0800 280 2440
2007 Ch. de Beaucastel, Rousseanne Blanc Viellies Vignes, Domaine Perrin
Storage: Eligible for storage in our Bonded Warehouses, terms and conditions apply. Read More
Scores and Reviews
Château de Beaucastel has 200 hectares of vineyards which makes it one of the largest wine estates in the Châteauneuf du Pape region.
Chateau Beaucastel has been run by several generations of the Perrin family, beginning with the late Jacques Perrin (who died in 1978), then the brothers Jean-Pierre and Francois, and now their sons Thomas, Marc, Pierre, and Mathieu. The Perrins own an impressive portfolio of wines, from the extraordinary values, to the top-end world classics, including a sizeable operation under the Perrin et Fils label, as well as the well-priced negociant brand La Vielle Ferme, all of which showcase the complexity and diversity of terroirs in the Rhone region.
Beaucastel was one of the very first domaines to practise organic viticulture - namely no use of herbicides, insecticides or any other chemicals. Unusually, all 13 permitted grape varieties are grown although it is Mourvèdre which is Beaucastel`s signature grape, often making up a third of the final blend.
Beaucastel is renowned for its controversial vinification "á chaud" which involves rapidly heating the incoming grapes, which extracts colour and aroma and kills harmful bacteria. Beaucastel's wines are matured in 500-litre oak casks and, after blending, are bottled with a light fining and without being filtered.
From vines in close proximity to the great Châteauneuf-du-Pape property itself, the Coudoulet de Beaucastel is famous in the Wine Trade for being vastly superior to its Côtes du Rhône appellation tag. Low yields and high quality fruit underwrite the quality, and six months ageing in foudre completes the picture. The Perrins consider this wine to be an integral part of their impressive portfolio.
In the north, the white wines of Hermitage, Crozes-Hermitage, St-Joseph, and St-Péray are produced from blends of Marsanne and Roussanne. Generally Marsanne is the dominant partner and it lends colour, body and weight to the blend, as well as richly scented fruit. Roussanne, a notoriously low yielder and pernickety to grow, produces intensely aromatic wines which contribute bouquet, delicacy and finesse to the blend.
Until about 15 years ago there was very little interest in southern Rhône whites as it was widely believed that the combination of dull non aromatic grapes and the baking summer heat meant quality wine production was nigh impossible. Since then the quality has improved markedly through the introduction of cool fermentation techniques and increased plantings of northern Rhône white grapes.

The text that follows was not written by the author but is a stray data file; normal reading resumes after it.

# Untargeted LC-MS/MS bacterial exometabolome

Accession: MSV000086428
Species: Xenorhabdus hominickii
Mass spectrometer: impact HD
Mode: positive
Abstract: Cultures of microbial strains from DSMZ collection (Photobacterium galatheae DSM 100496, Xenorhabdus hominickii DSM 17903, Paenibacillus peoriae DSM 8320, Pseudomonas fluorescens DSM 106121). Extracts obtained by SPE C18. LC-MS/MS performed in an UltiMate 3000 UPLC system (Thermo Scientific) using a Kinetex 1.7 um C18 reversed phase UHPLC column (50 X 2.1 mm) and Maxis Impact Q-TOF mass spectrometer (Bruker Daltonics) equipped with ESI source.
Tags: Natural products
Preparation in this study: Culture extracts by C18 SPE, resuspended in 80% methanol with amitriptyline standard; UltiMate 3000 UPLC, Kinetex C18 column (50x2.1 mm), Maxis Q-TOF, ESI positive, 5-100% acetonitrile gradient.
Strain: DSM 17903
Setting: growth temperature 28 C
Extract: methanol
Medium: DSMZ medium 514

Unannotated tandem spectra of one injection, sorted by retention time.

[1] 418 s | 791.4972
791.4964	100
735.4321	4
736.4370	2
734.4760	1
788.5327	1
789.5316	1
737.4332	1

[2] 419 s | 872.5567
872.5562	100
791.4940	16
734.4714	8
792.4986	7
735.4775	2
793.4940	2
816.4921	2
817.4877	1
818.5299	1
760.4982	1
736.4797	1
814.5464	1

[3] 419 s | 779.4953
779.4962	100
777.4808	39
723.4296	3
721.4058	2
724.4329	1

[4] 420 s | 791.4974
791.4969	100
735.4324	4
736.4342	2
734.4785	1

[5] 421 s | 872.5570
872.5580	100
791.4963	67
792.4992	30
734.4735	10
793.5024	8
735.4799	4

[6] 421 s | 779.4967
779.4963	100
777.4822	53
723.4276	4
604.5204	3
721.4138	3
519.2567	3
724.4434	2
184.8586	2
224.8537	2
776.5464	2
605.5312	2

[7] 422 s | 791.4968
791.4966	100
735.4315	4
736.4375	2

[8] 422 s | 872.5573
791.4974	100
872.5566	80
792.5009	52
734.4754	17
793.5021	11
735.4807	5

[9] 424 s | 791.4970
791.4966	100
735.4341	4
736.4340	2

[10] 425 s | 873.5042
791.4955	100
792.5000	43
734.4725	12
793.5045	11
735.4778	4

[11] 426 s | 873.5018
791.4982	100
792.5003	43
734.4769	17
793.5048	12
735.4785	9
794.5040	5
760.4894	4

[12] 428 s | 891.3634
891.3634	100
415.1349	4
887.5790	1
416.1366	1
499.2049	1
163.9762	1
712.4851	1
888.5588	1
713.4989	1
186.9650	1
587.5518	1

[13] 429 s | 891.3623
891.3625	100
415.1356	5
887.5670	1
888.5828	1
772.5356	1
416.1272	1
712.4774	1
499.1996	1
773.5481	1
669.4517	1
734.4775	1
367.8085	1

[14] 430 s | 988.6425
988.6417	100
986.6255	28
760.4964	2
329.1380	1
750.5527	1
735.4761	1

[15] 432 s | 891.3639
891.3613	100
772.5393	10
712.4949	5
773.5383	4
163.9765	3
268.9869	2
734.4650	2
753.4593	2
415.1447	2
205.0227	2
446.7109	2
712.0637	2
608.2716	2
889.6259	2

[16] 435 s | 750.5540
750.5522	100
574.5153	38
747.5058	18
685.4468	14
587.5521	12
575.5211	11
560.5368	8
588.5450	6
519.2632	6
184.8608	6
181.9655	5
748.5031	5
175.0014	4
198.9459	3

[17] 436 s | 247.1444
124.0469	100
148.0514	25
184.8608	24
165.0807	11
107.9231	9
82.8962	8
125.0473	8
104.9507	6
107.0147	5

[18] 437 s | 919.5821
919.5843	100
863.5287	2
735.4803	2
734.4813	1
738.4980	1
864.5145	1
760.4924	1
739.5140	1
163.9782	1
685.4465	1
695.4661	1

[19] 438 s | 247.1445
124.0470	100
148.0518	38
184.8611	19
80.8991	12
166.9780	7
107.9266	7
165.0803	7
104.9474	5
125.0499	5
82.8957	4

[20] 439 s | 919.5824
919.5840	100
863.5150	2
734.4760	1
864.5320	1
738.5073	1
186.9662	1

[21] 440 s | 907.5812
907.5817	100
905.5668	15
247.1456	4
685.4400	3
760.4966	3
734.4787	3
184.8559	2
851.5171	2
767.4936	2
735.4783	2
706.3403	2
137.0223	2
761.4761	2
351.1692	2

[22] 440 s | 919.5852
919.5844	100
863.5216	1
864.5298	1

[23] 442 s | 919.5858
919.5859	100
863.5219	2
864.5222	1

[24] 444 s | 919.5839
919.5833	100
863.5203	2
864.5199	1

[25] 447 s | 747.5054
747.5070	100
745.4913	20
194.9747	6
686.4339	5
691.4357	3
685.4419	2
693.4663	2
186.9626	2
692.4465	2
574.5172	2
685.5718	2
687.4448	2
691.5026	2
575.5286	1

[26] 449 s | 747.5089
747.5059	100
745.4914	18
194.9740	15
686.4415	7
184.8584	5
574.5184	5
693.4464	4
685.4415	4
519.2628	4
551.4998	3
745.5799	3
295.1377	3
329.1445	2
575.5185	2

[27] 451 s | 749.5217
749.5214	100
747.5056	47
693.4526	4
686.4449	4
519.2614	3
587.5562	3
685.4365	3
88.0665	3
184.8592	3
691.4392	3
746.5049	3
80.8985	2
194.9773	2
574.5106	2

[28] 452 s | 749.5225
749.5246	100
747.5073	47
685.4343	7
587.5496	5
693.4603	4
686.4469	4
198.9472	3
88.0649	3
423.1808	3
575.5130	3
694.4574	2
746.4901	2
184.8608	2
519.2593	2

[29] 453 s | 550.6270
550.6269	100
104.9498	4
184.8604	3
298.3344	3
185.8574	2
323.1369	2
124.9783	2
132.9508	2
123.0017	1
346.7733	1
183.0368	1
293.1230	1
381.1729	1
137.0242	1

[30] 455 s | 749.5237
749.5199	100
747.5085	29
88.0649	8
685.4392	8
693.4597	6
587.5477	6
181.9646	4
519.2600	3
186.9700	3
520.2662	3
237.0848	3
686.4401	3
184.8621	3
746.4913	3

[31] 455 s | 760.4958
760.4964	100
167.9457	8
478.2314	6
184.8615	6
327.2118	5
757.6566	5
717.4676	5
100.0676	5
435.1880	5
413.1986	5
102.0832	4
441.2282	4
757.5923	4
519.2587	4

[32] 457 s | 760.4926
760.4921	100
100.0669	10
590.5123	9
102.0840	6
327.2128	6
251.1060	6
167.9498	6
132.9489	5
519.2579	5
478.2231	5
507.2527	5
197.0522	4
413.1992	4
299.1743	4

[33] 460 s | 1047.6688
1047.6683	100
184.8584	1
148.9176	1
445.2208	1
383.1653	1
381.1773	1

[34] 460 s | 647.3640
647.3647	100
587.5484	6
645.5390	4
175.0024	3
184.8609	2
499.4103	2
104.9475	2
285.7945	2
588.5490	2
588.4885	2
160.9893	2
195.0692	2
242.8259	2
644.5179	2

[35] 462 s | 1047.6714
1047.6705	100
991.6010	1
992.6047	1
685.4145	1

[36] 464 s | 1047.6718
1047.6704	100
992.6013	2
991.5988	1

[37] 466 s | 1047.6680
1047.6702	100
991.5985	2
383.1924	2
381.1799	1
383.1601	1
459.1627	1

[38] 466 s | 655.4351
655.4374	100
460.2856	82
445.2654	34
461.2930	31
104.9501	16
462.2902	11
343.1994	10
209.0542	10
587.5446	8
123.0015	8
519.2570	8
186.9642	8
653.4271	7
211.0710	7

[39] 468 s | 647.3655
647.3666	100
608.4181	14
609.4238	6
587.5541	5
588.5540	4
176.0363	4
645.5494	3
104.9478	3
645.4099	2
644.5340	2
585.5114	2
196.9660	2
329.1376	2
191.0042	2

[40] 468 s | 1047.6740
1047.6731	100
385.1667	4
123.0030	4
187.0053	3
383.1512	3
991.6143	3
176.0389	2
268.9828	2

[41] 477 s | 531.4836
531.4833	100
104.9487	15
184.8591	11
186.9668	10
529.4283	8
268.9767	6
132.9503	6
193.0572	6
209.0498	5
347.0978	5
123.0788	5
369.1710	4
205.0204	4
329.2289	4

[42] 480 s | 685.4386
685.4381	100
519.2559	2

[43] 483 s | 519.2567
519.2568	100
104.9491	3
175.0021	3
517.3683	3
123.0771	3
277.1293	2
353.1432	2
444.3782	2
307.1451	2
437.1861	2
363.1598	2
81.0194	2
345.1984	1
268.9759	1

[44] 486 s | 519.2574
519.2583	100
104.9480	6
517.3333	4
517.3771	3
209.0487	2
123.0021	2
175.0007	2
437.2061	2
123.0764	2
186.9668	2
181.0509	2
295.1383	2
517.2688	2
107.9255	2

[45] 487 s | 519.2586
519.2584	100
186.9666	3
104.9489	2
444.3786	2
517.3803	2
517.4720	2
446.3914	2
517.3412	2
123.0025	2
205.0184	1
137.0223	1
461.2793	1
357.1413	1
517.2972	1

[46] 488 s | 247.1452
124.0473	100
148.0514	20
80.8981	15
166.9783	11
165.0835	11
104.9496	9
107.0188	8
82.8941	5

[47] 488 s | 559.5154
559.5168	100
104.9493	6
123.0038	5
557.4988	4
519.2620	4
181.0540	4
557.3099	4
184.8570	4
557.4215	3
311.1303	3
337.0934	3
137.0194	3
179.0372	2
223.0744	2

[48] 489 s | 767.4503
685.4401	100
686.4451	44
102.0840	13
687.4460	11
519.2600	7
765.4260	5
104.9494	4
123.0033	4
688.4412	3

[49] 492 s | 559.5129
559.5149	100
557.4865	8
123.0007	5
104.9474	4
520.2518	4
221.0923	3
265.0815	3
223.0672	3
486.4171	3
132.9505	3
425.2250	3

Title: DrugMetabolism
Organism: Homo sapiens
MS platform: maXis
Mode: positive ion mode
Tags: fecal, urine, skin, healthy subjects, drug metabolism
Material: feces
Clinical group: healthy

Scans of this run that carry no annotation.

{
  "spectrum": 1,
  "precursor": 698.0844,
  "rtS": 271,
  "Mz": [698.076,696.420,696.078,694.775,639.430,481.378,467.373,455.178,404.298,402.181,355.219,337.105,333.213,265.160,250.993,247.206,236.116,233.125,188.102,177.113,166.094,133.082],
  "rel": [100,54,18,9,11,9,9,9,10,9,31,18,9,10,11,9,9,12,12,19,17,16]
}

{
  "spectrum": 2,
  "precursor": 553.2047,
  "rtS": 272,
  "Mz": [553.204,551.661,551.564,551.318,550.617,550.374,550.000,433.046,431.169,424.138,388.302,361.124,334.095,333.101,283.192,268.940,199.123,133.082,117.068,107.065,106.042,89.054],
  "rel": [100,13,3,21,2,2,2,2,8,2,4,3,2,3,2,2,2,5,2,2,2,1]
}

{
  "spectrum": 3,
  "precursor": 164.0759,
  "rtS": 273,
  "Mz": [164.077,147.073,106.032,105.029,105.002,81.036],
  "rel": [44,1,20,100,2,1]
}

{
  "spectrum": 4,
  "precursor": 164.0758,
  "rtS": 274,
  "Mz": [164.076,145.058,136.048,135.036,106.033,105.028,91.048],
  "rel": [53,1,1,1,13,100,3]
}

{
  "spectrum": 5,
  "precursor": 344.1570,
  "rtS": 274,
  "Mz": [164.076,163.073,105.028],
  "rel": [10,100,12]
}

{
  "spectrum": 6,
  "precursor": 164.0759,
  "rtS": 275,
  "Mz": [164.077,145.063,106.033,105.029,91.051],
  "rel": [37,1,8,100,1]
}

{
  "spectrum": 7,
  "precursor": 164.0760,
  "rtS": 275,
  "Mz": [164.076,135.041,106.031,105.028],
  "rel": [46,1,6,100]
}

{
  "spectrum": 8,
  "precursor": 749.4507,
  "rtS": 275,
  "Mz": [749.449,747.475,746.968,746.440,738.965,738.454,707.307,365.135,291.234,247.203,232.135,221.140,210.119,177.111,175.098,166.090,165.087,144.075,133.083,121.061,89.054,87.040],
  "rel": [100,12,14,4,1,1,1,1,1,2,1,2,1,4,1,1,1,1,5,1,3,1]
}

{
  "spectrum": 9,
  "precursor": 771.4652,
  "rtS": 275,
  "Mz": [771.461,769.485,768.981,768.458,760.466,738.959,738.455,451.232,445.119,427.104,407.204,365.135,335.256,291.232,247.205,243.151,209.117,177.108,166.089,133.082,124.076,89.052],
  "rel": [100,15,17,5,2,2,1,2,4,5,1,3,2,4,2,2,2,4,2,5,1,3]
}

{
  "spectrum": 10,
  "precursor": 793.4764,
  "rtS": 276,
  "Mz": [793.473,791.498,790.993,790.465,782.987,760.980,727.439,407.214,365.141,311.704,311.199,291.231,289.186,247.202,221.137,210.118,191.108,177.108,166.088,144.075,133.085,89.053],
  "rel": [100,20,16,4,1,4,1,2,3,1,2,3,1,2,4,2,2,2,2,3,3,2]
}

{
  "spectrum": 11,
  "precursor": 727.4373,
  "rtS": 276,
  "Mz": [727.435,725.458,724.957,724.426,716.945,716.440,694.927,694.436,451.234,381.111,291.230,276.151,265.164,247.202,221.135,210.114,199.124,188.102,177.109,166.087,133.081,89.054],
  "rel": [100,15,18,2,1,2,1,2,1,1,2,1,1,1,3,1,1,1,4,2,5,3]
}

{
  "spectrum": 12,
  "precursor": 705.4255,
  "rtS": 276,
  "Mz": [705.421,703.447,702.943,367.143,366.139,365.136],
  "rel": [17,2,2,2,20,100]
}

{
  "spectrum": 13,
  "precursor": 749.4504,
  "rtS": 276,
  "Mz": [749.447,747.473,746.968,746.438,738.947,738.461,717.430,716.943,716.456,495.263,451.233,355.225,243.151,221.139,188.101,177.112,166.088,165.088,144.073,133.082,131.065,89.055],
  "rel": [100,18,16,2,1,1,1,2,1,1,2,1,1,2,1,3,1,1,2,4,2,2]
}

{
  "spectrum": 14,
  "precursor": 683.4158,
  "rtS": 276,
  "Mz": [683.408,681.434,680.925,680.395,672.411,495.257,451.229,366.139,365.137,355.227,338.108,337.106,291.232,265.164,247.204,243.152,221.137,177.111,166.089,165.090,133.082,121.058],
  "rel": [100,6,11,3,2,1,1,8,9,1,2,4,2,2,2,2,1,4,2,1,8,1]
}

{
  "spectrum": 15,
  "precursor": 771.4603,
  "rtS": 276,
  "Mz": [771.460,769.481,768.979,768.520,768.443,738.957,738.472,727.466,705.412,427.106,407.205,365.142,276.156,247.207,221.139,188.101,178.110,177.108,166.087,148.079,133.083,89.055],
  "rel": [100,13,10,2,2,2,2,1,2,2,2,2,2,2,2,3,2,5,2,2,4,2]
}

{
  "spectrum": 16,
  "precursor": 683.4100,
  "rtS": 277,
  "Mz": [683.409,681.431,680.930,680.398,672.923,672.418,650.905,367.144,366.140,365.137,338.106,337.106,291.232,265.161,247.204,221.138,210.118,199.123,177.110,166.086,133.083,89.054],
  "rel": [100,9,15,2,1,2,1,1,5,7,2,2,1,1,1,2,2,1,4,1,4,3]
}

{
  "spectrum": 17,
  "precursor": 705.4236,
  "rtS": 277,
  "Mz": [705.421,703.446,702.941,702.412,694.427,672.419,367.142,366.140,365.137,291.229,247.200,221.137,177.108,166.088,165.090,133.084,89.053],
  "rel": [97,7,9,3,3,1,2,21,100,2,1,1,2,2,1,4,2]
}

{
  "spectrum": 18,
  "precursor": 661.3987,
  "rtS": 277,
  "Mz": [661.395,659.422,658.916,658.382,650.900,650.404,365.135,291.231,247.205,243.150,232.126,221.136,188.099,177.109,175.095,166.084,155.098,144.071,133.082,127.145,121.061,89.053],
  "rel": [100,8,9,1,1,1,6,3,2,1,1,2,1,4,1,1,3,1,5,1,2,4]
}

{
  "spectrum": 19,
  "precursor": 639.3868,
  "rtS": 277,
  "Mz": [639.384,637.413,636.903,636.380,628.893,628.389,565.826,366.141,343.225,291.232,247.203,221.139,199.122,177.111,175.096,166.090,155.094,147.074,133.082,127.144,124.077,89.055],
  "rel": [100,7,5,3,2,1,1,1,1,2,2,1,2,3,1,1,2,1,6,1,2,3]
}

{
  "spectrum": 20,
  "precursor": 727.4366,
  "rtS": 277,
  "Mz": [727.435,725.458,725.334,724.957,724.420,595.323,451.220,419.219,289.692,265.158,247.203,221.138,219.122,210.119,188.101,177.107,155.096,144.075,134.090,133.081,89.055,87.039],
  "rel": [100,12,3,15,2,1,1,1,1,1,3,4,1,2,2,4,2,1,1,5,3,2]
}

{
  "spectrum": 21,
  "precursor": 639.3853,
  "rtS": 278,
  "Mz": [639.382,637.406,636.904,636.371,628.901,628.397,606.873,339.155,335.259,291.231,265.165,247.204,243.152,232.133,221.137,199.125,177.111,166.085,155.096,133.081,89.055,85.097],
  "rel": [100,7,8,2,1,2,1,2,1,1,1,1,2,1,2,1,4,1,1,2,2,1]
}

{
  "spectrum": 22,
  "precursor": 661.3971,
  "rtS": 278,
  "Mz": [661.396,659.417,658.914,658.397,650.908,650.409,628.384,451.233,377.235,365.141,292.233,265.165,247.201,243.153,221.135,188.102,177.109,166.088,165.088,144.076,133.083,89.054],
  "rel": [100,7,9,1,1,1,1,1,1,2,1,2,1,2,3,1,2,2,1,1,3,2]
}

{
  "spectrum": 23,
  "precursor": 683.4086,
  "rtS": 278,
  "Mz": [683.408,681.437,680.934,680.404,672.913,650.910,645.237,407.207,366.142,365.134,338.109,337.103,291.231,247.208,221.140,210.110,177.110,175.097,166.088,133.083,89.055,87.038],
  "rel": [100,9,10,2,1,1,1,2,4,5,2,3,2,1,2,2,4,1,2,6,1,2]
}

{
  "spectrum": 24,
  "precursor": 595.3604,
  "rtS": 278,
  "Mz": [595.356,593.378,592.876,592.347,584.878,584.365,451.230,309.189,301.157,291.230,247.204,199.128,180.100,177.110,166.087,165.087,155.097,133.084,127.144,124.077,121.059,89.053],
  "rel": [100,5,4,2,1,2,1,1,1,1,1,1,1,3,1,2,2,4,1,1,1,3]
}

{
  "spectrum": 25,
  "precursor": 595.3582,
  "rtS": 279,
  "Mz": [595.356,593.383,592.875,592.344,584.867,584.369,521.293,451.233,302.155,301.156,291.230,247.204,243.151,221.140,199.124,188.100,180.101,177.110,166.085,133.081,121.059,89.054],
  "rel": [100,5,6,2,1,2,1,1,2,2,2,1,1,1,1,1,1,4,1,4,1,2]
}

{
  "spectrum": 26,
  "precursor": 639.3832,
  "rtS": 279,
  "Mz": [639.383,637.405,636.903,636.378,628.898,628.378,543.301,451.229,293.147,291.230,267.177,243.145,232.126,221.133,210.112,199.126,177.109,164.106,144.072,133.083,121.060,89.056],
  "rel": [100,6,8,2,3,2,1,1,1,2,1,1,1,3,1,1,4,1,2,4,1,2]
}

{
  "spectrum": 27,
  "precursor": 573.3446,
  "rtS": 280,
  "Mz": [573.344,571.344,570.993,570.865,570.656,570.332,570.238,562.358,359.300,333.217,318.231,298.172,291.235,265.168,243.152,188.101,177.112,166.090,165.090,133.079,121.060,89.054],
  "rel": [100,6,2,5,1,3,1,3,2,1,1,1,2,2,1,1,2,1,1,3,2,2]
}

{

The base of many blends is still Grenache Blanc, a widely planted variety producing fresh wines with apple-like fruits, often with hints of aniseed. Ugni Blanc is still found in many blends, as is Clairette though their general lack of character and definition has led to a reduction in plantings. The future for southern Rhône whites appears to lie with Roussanne, Marsanne, and, increasingly, Viognier.
Classified in 1937, Côtes du Rhône is an enormous appellation encompassing red, white and rosé wines covering an area of 40,300 ha and producing a crop that is 3 times larger than Beaujolais and almost as much as Bordeaux. Although this wine can come from across the Rhône region, more than 90% comes from the south. With the honourable exception of those produced by famous northern names like Jaboulet and Guigal, the finest examples are made in the south.
Red wine dominates, made with a minimum of 40% Grenache (except in the north where Syrah is allowed to be top dog) normally partnered by Syrah and/or Mourvèdre; another 18 varieties are also permitted. Typically light and fruity, the best examples can be rich, spicy and full-bodied. Almost all are best drunk young.
Quality varies from the very ordinary to the exceptional. Much is produced by cooperatives but the best come from the increasing number of individual estates and Châteauneuf-du-Pape producers like Beaucastel who produce premium entry wines here. White and rosé Côtes du Rhônes account for only 2% and 4% respectively, although both can be very good.